Photo: Gregory McDonald

Shortly after getting on the road for our second day on the California Backcountry Discovery Trail, a tiny CRV carrying a long, thin, rip-stop-nylon-clad load on its roof, came clamoring up the rocky trail behind us. In front of us a Toyota Tacoma made its way up the mountain, similarly equipped. We were way out in the forest in traffic.

Soon we figured out what all of the congestion was about. Besides the opening of deer season, people were heading up to Hull Mountain for a hang glider “fly in.”

Looking down at the grass runaway near Lake Pillsbury, the hang glider pilots' landing spot. Photo: Nik Schulz

Hang gliders prepped for flight. Photo: Gregory McDonald

Looking down to Lake Pillsbury from Hull Mountain. Photo: Nik Schulz

We were going to wait for the hang gliders to take off but found out that it would be another hour. Back on the trail!

Near the Yuki Wilderness we passed through a part of the forest that had burned years before, where the trees looked like ghosts.

Further on we passed two Asian couples in their 60s standing beside their pick-up. Both of the women had rifles slung over their shoulders.

The ghost forest. Photo: Gregory McDonald

Heading up the M1. Photo: Natalie Menacho

Parked on Etsel Ridge, taking in the view and checking the spare fuel cans. Photo: Gregory McDonald

After about four hours on the trail we arrived at the Eel River Work Station and its across-the-street neighbor, the Black Butte BBQ. Just what we needed! A few dogs were lazying around, pretty much ignoring us, until the food arrived that is.

Natalie, voiced the part of a little Pomeranian that had enthusiastically positioned himself between my feet, in the drop zone underneath my jerk chicken sandwich. “Oh, you should have said you were ordering lunch! I would have come by and said hi sooner!”

Another dog, we noticed, had what looked like the key to a Toyota attached to his collar. Not bad idea. Can’t find your car key? Whistle, and it’ll come running.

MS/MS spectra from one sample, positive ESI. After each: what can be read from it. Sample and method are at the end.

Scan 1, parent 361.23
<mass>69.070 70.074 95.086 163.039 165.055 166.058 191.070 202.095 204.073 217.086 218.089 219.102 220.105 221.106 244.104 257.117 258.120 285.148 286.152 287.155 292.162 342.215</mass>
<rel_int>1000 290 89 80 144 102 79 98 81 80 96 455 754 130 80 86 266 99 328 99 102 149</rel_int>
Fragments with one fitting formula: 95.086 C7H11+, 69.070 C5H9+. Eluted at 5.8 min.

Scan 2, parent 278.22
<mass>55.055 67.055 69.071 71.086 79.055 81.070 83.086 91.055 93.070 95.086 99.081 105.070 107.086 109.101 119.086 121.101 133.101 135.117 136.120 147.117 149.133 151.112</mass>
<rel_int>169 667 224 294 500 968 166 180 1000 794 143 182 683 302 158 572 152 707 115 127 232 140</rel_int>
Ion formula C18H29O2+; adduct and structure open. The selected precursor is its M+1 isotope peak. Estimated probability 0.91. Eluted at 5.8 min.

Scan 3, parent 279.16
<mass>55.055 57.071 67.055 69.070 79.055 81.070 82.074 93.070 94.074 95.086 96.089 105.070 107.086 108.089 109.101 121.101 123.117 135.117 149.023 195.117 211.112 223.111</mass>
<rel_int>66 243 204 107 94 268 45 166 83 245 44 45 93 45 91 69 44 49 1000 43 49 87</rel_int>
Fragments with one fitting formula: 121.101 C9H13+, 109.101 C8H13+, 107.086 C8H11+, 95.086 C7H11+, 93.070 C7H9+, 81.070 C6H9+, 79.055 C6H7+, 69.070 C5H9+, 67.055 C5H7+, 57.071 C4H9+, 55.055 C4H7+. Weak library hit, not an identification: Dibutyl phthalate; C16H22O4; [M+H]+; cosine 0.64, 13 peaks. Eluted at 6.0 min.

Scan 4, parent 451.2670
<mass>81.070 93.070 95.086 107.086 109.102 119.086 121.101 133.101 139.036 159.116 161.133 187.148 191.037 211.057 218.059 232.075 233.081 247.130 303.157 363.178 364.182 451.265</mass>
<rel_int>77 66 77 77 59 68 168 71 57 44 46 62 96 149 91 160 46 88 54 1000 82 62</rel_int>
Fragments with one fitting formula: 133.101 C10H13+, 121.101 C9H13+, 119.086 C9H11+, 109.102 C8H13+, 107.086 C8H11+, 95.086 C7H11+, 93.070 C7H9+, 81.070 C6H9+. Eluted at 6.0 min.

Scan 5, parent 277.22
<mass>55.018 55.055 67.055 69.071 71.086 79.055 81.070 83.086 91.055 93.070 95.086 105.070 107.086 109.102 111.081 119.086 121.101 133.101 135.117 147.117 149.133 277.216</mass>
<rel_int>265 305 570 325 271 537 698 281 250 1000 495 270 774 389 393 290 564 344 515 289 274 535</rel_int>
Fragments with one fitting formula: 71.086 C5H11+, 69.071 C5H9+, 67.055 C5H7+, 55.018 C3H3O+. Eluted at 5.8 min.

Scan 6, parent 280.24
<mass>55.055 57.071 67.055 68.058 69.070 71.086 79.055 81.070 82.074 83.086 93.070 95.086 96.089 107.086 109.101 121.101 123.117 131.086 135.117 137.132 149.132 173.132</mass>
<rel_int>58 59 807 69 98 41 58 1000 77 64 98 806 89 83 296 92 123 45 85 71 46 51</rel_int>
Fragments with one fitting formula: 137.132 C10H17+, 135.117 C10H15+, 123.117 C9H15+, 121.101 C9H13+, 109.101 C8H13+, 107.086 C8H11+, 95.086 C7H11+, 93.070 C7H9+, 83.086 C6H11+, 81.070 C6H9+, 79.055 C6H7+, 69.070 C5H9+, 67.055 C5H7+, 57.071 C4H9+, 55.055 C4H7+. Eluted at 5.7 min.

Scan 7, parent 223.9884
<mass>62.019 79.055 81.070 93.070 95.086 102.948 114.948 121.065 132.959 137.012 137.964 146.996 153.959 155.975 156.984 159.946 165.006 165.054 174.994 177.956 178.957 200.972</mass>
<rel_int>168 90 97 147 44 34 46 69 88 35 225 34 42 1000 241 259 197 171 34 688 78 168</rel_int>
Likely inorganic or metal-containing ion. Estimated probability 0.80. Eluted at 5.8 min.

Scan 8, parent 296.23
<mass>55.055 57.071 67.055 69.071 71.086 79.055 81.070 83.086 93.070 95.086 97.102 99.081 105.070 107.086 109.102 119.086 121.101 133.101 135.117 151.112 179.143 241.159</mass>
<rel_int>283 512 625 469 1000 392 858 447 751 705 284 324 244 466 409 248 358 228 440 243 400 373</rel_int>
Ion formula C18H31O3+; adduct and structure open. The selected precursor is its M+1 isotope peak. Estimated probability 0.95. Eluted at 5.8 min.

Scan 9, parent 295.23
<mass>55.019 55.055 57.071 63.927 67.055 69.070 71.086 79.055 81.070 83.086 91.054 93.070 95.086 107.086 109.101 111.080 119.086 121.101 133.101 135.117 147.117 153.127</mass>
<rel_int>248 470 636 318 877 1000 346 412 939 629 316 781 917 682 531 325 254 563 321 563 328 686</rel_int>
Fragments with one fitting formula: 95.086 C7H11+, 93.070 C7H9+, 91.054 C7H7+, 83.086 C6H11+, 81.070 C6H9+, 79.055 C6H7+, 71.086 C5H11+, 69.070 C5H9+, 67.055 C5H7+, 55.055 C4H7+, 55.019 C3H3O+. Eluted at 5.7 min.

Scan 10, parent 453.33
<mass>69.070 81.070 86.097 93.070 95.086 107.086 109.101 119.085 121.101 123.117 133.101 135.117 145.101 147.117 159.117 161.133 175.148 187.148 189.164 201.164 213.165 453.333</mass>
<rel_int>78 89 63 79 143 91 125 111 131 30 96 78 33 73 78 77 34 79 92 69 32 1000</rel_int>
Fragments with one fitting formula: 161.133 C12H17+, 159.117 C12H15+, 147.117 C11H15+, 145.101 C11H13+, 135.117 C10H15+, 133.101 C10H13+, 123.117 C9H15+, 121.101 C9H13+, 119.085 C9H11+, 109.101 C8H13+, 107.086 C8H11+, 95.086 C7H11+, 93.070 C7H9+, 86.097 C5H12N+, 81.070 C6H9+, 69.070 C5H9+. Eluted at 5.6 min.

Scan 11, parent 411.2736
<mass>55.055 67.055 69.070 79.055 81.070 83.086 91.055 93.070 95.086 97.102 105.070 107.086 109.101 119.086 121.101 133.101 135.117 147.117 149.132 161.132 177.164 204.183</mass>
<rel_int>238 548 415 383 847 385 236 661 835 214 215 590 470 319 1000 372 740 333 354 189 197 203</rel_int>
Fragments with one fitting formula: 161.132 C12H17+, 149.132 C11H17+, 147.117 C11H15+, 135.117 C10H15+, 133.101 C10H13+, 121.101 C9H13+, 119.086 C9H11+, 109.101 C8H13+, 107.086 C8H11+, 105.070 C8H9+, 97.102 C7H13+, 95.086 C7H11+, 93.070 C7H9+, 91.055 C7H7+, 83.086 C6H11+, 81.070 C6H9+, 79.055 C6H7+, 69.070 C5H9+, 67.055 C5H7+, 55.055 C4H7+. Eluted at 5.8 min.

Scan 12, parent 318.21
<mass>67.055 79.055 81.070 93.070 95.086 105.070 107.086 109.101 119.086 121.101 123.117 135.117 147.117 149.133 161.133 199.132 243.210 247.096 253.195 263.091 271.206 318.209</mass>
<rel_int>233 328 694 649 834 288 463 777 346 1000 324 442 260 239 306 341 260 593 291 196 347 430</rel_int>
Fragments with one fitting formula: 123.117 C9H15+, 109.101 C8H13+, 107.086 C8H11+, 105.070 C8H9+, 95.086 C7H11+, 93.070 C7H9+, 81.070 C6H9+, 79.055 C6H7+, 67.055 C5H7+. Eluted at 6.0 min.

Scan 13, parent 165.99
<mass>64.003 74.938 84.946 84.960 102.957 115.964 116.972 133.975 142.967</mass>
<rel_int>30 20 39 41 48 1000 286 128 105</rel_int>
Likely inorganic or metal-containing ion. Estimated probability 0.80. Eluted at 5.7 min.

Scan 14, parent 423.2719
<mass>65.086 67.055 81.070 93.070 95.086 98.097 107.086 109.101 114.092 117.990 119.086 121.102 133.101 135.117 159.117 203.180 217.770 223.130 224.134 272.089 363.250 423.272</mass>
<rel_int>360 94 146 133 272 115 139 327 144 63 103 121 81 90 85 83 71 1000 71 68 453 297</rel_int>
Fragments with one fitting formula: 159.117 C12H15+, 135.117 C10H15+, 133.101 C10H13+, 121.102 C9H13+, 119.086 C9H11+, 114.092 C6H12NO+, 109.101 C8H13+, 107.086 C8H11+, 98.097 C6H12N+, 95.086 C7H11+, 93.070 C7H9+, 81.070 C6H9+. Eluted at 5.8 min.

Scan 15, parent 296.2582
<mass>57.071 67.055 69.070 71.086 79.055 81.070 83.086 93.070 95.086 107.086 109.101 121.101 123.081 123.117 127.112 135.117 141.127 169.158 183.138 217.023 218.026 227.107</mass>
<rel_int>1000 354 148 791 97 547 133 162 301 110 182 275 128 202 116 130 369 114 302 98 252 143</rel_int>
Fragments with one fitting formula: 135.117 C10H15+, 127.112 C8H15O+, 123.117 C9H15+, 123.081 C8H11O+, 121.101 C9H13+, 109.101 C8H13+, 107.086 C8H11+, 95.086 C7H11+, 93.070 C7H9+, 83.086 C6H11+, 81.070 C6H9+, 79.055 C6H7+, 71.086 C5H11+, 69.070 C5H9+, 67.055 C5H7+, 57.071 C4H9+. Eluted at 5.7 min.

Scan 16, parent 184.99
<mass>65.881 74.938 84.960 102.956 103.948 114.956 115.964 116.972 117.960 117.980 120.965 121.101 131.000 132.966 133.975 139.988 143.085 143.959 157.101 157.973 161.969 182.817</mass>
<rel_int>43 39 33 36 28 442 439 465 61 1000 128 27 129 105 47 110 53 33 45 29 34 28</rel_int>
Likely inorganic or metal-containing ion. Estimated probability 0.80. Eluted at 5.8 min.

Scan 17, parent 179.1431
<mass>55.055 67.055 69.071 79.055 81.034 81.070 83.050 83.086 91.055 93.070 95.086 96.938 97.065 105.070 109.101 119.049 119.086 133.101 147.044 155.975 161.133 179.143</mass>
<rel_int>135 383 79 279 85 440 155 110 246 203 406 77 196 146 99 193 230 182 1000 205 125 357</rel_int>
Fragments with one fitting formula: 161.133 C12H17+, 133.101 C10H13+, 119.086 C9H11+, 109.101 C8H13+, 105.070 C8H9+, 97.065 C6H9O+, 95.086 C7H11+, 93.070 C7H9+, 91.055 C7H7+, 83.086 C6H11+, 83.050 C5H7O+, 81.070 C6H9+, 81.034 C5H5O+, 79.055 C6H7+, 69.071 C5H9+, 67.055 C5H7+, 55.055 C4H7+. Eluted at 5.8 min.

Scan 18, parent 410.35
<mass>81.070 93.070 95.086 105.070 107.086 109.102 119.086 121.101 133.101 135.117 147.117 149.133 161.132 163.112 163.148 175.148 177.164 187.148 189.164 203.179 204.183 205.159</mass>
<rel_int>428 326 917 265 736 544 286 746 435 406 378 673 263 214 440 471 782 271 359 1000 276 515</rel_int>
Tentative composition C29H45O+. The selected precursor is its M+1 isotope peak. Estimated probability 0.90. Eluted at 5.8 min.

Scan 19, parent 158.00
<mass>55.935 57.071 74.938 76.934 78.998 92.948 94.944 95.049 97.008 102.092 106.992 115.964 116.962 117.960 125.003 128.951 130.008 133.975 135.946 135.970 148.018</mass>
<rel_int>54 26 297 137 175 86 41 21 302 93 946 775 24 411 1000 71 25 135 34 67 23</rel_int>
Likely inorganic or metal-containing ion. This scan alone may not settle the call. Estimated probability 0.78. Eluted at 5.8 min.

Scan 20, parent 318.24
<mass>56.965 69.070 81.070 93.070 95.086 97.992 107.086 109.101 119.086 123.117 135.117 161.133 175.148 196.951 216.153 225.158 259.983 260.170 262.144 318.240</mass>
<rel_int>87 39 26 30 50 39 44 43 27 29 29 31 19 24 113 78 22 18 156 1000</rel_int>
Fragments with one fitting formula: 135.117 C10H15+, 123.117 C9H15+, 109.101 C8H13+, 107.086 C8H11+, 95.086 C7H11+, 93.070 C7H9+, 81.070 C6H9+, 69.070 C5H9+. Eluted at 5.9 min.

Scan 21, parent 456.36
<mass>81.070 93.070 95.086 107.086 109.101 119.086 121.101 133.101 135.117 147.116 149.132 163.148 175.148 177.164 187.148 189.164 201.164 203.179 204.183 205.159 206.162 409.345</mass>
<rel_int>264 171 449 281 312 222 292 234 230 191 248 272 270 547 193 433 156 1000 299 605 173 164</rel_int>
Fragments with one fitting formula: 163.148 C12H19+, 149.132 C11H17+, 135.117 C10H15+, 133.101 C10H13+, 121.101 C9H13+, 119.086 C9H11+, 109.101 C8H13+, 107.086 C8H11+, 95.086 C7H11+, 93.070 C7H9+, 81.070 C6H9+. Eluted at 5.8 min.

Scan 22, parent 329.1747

After lunch I walked out to the truck and saw a couple of guys sawing the head off of a deer laying in the back of their pick-up. “Did you guys get that today?”

“Yeah.” They said. “Nice one,” I offered, trying not to sound too out-of-town. Then I realized that it was, of course, the first day of deer season. When else would they have gotten it? Derp.

Instead of checking into to the nearby campground we headed east on FH7, off the CBDT, and up to a very short spur road labeled 22N63. There we found a nice, good-sized site to pitch our tents for the night.

A shot of our camp at 22N63. Photo: Gregory McDonald

We gave Greg the hard-core camper award for his spare accommodations: a rain fly, sleeping pad, and a blanket. Photo: Gregory McDonald

My Coleman 200A lantern and Greg's military-spec Coleman. Photo: Gregory McDonald

That night, during a game of Settlers of Catan and a round of whiskeys, a deer walked through our camp. “Psst,” we said, “this isn’t a good time of year to be wandering unannounced into people’s camps!”

It seemed totally unconcerned but eventually headed off to bed. And soon enough, so did we.


CBDT Notes:

Boardman Ridge to Eel River Work Station: 36 miles
Travel time: 4 hours

Eel River Work Station to 22N63 campsite: 11 miles
Travel time: 1 hour

Trail difficulty: Mostly 2 of 10, but 3 of 10 climbing Hull Mountain. 1 of 10 from the Eel River Work Station to 22N63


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CBDT, Part 1: Lake Pillsbury
CBDT, Part 2: Dead Deer, Live Deer, Eel River Work Station
CBDT, Part 3: What’s up Watts Lake?
CBDT, Part 4: Ruth Lake, Jewel of the Middle of Nowhere
CBDT, Part 5: Bear Den, Coyote Tracks, Camp Site
CBDT, Part 6: Best Campsite Ever
CBDT, Part 7: Obviously Not Bigfoot